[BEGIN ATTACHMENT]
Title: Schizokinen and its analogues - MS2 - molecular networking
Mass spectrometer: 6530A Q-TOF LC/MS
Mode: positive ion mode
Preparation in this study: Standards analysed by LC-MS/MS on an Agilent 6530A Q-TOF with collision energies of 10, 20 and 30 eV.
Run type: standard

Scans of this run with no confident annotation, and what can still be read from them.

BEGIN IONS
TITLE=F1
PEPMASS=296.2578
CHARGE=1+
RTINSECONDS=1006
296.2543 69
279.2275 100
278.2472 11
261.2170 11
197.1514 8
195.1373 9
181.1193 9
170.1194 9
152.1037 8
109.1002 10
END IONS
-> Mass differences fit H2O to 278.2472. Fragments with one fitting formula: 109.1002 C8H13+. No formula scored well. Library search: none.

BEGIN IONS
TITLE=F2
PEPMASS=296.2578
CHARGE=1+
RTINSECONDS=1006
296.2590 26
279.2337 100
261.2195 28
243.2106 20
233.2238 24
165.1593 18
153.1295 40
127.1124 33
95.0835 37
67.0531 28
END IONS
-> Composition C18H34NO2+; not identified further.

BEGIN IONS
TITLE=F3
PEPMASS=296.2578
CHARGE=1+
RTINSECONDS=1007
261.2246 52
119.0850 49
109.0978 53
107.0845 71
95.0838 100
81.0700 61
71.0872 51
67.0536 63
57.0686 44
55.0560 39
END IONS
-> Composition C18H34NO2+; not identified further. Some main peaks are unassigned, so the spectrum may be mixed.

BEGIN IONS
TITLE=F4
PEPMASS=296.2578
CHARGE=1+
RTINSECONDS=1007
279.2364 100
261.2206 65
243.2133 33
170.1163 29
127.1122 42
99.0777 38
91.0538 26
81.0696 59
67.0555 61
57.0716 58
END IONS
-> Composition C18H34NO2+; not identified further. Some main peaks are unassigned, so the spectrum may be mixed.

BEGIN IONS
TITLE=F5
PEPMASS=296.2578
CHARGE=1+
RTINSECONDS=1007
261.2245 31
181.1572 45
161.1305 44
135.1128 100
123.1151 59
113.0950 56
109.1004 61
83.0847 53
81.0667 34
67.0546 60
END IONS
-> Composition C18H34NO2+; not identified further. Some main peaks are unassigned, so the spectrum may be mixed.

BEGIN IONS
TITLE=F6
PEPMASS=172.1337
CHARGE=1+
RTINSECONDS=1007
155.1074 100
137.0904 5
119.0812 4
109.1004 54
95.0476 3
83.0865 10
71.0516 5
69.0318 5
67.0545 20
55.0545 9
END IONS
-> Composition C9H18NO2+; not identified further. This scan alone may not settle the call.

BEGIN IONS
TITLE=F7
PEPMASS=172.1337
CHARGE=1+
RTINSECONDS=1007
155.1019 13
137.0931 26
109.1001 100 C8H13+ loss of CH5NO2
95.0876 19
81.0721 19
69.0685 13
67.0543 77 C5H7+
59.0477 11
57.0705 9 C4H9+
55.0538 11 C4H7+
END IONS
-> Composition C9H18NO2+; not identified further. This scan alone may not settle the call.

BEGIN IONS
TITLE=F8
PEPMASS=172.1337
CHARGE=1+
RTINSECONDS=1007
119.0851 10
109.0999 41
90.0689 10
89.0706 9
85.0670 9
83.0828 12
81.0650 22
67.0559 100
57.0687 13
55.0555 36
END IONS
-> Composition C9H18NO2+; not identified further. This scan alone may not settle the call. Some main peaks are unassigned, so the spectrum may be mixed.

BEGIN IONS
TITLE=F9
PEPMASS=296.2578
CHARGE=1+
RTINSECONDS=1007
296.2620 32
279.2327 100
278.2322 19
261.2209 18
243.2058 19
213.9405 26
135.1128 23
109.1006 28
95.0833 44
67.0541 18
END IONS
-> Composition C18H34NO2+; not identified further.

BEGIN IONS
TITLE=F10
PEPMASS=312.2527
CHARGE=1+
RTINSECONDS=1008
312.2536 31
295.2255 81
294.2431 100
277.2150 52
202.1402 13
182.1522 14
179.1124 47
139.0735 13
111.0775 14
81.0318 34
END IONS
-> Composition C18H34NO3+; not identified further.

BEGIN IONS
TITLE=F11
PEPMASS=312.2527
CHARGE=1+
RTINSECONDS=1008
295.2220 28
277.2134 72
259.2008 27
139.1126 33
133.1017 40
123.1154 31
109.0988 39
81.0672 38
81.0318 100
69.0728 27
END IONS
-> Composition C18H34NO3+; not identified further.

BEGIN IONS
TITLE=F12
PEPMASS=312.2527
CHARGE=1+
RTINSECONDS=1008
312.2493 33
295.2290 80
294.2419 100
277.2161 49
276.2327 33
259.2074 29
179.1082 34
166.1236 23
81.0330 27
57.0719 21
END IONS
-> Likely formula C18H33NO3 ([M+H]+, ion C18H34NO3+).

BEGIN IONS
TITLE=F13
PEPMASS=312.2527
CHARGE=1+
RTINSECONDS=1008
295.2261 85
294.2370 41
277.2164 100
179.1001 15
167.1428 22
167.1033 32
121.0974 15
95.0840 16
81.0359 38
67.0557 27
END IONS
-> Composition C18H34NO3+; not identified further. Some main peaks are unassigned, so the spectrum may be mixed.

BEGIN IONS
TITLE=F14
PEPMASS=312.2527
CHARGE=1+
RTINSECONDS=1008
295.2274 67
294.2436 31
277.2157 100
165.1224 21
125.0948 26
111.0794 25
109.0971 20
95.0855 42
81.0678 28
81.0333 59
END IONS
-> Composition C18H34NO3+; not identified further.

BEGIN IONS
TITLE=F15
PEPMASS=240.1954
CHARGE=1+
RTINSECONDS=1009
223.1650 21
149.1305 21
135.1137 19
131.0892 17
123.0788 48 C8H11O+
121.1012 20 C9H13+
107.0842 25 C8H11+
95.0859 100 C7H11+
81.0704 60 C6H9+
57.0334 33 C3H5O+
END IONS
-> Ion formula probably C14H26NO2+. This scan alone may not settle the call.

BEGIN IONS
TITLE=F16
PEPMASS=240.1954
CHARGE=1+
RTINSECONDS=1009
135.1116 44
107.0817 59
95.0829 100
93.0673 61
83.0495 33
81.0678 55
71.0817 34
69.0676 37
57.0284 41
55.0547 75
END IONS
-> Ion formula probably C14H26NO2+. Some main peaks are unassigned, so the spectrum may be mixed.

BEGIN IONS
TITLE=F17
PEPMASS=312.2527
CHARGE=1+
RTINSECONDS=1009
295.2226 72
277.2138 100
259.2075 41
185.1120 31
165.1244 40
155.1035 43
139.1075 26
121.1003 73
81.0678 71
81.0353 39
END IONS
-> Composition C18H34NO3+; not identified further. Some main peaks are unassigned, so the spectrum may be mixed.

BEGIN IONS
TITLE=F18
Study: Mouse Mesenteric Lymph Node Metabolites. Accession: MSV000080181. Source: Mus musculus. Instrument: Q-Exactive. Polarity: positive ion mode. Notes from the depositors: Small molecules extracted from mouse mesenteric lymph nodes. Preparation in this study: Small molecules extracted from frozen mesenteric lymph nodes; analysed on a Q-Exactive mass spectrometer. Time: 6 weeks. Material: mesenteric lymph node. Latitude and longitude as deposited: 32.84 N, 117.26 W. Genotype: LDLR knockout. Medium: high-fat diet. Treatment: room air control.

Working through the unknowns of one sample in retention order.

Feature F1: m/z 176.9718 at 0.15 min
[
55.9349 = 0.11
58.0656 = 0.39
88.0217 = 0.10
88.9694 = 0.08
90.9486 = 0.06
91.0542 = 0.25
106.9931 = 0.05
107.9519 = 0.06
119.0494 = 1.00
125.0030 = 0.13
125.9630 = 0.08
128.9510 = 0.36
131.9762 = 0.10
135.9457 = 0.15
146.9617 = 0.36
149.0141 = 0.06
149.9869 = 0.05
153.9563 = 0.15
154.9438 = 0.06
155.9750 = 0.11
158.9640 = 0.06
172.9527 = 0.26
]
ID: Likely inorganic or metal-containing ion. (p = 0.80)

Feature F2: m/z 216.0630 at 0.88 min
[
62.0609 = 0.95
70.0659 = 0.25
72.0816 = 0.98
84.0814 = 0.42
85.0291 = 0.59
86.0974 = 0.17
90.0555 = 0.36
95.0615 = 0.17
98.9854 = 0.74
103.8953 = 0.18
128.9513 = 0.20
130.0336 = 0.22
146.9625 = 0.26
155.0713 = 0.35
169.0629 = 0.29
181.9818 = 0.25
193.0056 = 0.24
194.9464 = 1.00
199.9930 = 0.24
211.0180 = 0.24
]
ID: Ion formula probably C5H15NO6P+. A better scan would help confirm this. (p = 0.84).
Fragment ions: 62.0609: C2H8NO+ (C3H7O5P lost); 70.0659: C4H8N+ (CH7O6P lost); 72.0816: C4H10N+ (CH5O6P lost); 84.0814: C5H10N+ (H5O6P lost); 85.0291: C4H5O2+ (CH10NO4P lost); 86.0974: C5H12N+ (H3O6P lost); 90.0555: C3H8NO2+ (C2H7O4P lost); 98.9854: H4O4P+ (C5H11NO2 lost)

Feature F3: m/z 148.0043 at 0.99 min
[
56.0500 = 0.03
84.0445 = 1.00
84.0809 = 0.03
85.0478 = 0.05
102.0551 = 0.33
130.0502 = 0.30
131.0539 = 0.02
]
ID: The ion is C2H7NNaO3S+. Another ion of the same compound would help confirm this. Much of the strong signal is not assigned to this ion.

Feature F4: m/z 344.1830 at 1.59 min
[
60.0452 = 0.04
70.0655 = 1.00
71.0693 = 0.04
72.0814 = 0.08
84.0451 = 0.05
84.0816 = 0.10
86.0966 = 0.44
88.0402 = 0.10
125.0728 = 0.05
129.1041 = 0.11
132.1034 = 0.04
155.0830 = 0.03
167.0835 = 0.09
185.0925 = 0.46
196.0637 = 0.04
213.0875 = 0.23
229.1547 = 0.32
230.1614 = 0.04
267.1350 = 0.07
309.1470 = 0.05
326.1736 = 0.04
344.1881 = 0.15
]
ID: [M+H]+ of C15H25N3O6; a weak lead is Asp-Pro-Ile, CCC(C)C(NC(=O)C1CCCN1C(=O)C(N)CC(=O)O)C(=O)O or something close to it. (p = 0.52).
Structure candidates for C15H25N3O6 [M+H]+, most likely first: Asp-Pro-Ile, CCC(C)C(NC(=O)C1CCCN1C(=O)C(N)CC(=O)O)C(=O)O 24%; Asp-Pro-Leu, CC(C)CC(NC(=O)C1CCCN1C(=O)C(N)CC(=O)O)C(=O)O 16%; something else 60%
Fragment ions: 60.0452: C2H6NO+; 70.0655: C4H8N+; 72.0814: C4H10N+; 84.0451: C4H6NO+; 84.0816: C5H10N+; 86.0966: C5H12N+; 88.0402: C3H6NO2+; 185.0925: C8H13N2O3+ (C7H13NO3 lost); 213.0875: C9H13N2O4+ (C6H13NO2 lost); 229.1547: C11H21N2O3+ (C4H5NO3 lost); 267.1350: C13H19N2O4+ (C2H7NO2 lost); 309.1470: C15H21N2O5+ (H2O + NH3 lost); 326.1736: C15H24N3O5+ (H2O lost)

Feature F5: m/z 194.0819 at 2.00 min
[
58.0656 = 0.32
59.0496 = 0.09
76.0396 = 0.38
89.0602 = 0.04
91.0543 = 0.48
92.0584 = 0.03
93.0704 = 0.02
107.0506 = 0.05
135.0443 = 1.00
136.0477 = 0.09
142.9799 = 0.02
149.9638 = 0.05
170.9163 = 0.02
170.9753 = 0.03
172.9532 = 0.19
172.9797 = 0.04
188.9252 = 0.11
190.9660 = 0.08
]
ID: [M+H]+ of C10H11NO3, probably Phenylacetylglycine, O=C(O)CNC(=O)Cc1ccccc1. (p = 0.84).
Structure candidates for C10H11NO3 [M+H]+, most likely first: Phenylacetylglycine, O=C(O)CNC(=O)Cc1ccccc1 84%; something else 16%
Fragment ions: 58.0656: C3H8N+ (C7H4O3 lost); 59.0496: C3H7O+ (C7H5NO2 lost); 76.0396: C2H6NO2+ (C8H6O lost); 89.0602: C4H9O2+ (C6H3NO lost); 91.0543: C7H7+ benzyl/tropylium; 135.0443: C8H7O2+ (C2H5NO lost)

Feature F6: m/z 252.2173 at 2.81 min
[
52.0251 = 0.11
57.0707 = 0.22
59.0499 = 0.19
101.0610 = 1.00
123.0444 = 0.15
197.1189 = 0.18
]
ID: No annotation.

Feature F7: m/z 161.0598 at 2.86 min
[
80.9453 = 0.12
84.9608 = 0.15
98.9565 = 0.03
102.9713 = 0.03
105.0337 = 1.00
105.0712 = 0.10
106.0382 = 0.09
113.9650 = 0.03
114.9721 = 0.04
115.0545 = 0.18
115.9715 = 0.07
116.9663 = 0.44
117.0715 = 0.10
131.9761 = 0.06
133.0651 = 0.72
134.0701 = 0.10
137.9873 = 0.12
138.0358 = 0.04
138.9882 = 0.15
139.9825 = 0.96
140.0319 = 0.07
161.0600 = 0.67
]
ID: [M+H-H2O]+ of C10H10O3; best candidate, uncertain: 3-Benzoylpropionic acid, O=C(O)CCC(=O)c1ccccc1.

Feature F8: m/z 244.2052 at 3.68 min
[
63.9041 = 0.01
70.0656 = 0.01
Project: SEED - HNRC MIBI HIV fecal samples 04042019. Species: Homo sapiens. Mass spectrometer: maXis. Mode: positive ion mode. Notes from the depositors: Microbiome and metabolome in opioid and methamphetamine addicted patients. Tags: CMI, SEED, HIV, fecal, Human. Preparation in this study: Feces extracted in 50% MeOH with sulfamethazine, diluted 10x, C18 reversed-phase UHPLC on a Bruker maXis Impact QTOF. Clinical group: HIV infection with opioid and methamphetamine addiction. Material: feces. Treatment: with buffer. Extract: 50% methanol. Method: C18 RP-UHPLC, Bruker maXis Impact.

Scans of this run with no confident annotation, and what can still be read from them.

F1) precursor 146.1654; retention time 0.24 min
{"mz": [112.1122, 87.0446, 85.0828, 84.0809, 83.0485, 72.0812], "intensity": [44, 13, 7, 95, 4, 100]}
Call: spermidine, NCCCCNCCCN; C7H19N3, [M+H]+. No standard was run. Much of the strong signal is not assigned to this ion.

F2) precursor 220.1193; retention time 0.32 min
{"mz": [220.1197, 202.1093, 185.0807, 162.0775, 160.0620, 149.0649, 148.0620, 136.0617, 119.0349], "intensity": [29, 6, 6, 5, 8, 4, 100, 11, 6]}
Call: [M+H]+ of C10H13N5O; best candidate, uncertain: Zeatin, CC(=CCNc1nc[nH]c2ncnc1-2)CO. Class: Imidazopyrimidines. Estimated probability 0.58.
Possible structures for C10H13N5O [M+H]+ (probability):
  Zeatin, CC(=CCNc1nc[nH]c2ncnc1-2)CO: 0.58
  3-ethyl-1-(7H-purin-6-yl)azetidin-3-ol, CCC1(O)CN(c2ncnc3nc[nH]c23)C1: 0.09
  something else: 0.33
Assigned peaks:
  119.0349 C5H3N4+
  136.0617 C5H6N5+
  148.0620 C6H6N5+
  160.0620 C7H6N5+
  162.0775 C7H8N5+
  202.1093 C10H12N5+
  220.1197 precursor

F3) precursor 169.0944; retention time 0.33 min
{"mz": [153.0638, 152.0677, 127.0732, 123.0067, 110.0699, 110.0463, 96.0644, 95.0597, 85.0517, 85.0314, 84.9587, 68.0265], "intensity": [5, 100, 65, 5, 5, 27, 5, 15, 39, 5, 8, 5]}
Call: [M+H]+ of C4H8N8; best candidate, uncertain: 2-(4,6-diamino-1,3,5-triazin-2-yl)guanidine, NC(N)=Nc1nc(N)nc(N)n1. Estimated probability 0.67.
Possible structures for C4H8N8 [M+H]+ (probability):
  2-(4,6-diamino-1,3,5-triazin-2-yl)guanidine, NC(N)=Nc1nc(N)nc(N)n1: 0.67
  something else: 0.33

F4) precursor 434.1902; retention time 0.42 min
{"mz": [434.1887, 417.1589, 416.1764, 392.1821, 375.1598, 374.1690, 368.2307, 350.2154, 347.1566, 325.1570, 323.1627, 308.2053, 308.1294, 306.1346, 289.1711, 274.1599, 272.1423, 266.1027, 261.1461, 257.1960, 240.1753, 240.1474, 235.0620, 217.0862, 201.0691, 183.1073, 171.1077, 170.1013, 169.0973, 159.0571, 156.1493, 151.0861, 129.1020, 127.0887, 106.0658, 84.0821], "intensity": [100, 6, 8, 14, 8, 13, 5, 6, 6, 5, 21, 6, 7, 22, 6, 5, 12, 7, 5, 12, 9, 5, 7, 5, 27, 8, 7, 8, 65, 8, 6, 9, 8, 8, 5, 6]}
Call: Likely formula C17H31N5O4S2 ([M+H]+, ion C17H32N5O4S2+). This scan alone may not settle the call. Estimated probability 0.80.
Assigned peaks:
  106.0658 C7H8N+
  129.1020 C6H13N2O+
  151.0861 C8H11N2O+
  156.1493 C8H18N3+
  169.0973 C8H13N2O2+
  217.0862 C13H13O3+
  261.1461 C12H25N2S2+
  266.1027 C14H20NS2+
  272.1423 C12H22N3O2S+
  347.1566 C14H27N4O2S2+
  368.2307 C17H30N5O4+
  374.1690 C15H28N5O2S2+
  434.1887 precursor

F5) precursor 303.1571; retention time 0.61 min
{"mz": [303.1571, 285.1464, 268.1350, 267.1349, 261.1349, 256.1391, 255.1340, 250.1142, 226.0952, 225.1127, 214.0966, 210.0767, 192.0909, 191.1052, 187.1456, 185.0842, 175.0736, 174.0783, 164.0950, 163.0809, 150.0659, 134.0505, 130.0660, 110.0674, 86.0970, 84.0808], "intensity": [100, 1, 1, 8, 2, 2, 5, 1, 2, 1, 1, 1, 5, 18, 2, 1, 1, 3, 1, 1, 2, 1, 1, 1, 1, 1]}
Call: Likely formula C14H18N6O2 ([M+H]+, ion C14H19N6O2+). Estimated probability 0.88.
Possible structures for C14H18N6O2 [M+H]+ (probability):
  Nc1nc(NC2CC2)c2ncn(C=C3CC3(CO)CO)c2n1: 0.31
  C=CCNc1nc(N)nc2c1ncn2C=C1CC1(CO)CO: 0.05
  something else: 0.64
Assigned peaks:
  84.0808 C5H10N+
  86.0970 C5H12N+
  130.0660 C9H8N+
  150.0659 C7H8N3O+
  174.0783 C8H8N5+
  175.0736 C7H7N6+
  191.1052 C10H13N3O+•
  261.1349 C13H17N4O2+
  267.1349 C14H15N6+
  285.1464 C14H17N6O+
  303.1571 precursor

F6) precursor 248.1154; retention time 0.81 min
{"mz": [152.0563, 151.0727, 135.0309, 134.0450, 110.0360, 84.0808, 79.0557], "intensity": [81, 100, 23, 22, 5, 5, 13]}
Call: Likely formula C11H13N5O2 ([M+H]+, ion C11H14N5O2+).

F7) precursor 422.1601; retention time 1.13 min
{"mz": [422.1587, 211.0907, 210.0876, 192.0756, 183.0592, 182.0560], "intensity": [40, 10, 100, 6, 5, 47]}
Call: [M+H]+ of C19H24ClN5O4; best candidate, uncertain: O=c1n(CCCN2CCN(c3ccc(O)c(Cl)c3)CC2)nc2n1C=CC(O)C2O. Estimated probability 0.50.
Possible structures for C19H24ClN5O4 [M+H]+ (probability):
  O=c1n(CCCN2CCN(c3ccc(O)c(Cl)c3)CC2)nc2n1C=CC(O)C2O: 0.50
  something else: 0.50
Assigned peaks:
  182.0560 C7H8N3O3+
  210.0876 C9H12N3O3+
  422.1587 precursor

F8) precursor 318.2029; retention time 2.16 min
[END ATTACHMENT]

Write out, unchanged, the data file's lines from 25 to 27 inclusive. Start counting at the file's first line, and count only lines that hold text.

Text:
TITLE=F2
PEPMASS=296.2578
CHARGE=1+